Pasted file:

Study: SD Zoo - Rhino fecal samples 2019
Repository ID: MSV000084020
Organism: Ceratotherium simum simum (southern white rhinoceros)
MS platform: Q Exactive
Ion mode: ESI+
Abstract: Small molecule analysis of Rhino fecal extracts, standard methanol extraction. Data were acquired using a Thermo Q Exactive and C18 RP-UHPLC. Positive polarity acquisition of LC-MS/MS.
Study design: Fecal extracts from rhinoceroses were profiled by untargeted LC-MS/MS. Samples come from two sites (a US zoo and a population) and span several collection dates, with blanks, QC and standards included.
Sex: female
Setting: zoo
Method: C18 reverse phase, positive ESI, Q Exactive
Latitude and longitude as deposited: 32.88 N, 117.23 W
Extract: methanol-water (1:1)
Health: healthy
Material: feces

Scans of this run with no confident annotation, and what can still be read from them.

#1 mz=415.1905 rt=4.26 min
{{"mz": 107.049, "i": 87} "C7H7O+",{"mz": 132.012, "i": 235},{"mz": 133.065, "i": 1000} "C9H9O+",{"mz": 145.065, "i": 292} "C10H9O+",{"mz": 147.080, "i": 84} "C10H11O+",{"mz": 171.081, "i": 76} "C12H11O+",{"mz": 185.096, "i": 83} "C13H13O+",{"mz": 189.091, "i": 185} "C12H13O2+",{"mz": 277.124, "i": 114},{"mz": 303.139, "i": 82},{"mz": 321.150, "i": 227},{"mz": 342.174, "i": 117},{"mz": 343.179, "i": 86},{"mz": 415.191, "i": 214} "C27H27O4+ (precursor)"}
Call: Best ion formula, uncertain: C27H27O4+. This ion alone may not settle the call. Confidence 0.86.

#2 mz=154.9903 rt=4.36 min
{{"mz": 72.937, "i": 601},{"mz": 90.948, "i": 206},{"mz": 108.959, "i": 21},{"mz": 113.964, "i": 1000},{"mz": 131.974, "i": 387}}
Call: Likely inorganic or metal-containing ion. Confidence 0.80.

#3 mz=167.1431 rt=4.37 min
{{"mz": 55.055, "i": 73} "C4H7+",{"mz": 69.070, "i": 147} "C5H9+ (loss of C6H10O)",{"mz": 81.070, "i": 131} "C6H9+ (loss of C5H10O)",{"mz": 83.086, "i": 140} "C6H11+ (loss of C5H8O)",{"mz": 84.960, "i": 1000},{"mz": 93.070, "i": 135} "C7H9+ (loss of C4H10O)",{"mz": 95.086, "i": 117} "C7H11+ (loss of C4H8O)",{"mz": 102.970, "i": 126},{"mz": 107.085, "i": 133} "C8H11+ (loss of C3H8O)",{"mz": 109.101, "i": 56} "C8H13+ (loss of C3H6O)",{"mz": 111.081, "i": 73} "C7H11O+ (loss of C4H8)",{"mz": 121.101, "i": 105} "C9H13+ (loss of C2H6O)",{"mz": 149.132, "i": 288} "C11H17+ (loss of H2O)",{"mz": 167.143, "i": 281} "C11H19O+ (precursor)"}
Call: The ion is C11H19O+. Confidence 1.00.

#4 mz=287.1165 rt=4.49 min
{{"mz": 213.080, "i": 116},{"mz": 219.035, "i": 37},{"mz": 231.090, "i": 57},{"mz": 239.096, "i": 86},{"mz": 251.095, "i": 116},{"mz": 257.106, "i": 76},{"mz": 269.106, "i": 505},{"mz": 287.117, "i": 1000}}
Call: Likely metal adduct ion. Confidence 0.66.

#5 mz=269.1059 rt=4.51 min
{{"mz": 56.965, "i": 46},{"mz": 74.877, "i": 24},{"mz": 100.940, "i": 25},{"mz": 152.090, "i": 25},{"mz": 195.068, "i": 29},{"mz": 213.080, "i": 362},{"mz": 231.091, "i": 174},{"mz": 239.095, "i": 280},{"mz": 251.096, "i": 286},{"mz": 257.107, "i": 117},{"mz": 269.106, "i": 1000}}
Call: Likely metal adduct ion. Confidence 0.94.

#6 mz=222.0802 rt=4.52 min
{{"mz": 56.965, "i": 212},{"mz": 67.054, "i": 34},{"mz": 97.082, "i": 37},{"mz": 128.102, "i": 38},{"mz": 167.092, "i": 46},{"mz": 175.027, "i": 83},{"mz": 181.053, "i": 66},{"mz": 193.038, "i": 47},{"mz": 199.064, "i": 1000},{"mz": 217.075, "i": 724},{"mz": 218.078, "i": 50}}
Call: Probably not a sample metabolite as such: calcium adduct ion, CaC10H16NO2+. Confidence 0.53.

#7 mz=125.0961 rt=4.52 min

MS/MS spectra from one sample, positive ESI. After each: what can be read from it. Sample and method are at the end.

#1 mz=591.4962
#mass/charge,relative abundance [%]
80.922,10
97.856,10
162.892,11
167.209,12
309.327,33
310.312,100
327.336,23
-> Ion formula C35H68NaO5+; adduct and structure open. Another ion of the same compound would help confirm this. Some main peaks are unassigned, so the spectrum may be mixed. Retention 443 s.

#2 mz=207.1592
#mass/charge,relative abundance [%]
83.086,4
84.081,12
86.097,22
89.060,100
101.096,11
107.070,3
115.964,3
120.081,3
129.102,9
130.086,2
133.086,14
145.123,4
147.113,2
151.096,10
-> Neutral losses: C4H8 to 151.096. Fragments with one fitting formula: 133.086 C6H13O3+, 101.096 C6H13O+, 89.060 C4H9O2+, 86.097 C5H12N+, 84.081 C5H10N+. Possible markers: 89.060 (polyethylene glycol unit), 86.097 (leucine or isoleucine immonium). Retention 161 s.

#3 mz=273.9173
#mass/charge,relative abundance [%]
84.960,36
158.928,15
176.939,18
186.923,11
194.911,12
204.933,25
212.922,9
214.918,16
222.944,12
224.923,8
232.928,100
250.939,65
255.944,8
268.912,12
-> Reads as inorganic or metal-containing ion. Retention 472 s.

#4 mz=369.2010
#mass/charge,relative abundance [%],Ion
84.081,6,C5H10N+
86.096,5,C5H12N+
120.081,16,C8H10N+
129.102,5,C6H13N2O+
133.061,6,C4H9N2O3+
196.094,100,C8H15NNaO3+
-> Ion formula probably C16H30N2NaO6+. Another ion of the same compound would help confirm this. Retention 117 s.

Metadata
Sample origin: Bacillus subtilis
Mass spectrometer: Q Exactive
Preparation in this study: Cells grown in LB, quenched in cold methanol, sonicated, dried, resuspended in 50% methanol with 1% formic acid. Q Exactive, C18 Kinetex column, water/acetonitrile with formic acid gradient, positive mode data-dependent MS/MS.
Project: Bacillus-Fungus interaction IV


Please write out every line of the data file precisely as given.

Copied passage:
Study: SD Zoo - Rhino fecal samples 2019
Repository ID: MSV000084020
Organism: Ceratotherium simum simum (southern white rhinoceros)
MS platform: Q Exactive
Ion mode: ESI+
Abstract: Small molecule analysis of Rhino fecal extracts, standard methanol extraction. Data were acquired using a Thermo Q Exactive and C18 RP-UHPLC. Positive polarity acquisition of LC-MS/MS.
Study design: Fecal extracts from rhinoceroses were profiled by untargeted LC-MS/MS. Samples come from two sites (a US zoo and a population) and span several collection dates, with blanks, QC and standards included.
Sex: female
Setting: zoo
Method: C18 reverse phase, positive ESI, Q Exactive
Latitude and longitude as deposited: 32.88 N, 117.23 W
Extract: methanol-water (1:1)
Health: healthy
Material: feces

Scans of this run with no confident annotation, and what can still be read from them.

#1 mz=415.1905 rt=4.26 min
{{"mz": 107.049, "i": 87} "C7H7O+",{"mz": 132.012, "i": 235},{"mz": 133.065, "i": 1000} "C9H9O+",{"mz": 145.065, "i": 292} "C10H9O+",{"mz": 147.080, "i": 84} "C10H11O+",{"mz": 171.081, "i": 76} "C12H11O+",{"mz": 185.096, "i": 83} "C13H13O+",{"mz": 189.091, "i": 185} "C12H13O2+",{"mz": 277.124, "i": 114},{"mz": 303.139, "i": 82},{"mz": 321.150, "i": 227},{"mz": 342.174, "i": 117},{"mz": 343.179, "i": 86},{"mz": 415.191, "i": 214} "C27H27O4+ (precursor)"}
Call: Best ion formula, uncertain: C27H27O4+. This ion alone may not settle the call. Confidence 0.86.

#2 mz=154.9903 rt=4.36 min
{{"mz": 72.937, "i": 601},{"mz": 90.948, "i": 206},{"mz": 108.959, "i": 21},{"mz": 113.964, "i": 1000},{"mz": 131.974, "i": 387}}
Call: Likely inorganic or metal-containing ion. Confidence 0.80.

#3 mz=167.1431 rt=4.37 min
{{"mz": 55.055, "i": 73} "C4H7+",{"mz": 69.070, "i": 147} "C5H9+ (loss of C6H10O)",{"mz": 81.070, "i": 131} "C6H9+ (loss of C5H10O)",{"mz": 83.086, "i": 140} "C6H11+ (loss of C5H8O)",{"mz": 84.960, "i": 1000},{"mz": 93.070, "i": 135} "C7H9+ (loss of C4H10O)",{"mz": 95.086, "i": 117} "C7H11+ (loss of C4H8O)",{"mz": 102.970, "i": 126},{"mz": 107.085, "i": 133} "C8H11+ (loss of C3H8O)",{"mz": 109.101, "i": 56} "C8H13+ (loss of C3H6O)",{"mz": 111.081, "i": 73} "C7H11O+ (loss of C4H8)",{"mz": 121.101, "i": 105} "C9H13+ (loss of C2H6O)",{"mz": 149.132, "i": 288} "C11H17+ (loss of H2O)",{"mz": 167.143, "i": 281} "C11H19O+ (precursor)"}
Call: The ion is C11H19O+. Confidence 1.00.

#4 mz=287.1165 rt=4.49 min
{{"mz": 213.080, "i": 116},{"mz": 219.035, "i": 37},{"mz": 231.090, "i": 57},{"mz": 239.096, "i": 86},{"mz": 251.095, "i": 116},{"mz": 257.106, "i": 76},{"mz": 269.106, "i": 505},{"mz": 287.117, "i": 1000}}
Call: Likely metal adduct ion. Confidence 0.66.

#5 mz=269.1059 rt=4.51 min
{{"mz": 56.965, "i": 46},{"mz": 74.877, "i": 24},{"mz": 100.940, "i": 25},{"mz": 152.090, "i": 25},{"mz": 195.068, "i": 29},{"mz": 213.080, "i": 362},{"mz": 231.091, "i": 174},{"mz": 239.095, "i": 280},{"mz": 251.096, "i": 286},{"mz": 257.107, "i": 117},{"mz": 269.106, "i": 1000}}
Call: Likely metal adduct ion. Confidence 0.94.

#6 mz=222.0802 rt=4.52 min
{{"mz": 56.965, "i": 212},{"mz": 67.054, "i": 34},{"mz": 97.082, "i": 37},{"mz": 128.102, "i": 38},{"mz": 167.092, "i": 46},{"mz": 175.027, "i": 83},{"mz": 181.053, "i": 66},{"mz": 193.038, "i": 47},{"mz": 199.064, "i": 1000},{"mz": 217.075, "i": 724},{"mz": 218.078, "i": 50}}
Call: Probably not a sample metabolite as such: calcium adduct ion, CaC10H16NO2+. Confidence 0.53.

#7 mz=125.0961 rt=4.52 min

MS/MS spectra from one sample, positive ESI. After each: what can be read from it. Sample and method are at the end.

#1 mz=591.4962
#mass/charge,relative abundance [%]
80.922,10
97.856,10
162.892,11
167.209,12
309.327,33
310.312,100
327.336,23
-> Ion formula C35H68NaO5+; adduct and structure open. Another ion of the same compound would help confirm this. Some main peaks are unassigned, so the spectrum may be mixed. Retention 443 s.

#2 mz=207.1592
#mass/charge,relative abundance [%]
83.086,4
84.081,12
86.097,22
89.060,100
101.096,11
107.070,3
115.964,3
120.081,3
129.102,9
130.086,2
133.086,14
145.123,4
147.113,2
151.096,10
-> Neutral losses: C4H8 to 151.096. Fragments with one fitting formula: 133.086 C6H13O3+, 101.096 C6H13O+, 89.060 C4H9O2+, 86.097 C5H12N+, 84.081 C5H10N+. Possible markers: 89.060 (polyethylene glycol unit), 86.097 (leucine or isoleucine immonium). Retention 161 s.

#3 mz=273.9173
#mass/charge,relative abundance [%]
84.960,36
158.928,15
176.939,18
186.923,11
194.911,12
204.933,25
212.922,9
214.918,16
222.944,12
224.923,8
232.928,100
250.939,65
255.944,8
268.912,12
-> Reads as inorganic or metal-containing ion. Retention 472 s.

#4 mz=369.2010
#mass/charge,relative abundance [%],Ion
84.081,6,C5H10N+
86.096,5,C5H12N+
120.081,16,C8H10N+
129.102,5,C6H13N2O+
133.061,6,C4H9N2O3+
196.094,100,C8H15NNaO3+
-> Ion formula probably C16H30N2NaO6+. Another ion of the same compound would help confirm this. Retention 117 s.

Metadata
Sample origin: Bacillus subtilis
Mass spectrometer: Q Exactive
Preparation in this study: Cells grown in LB, quenched in cold methanol, sonicated, dried, resuspended in 50% methanol with 1% formic acid. Q Exactive, C18 Kinetex column, water/acetonitrile with formic acid gradient, positive mode data-dependent MS/MS.
Project: Bacillus-Fungus interaction IV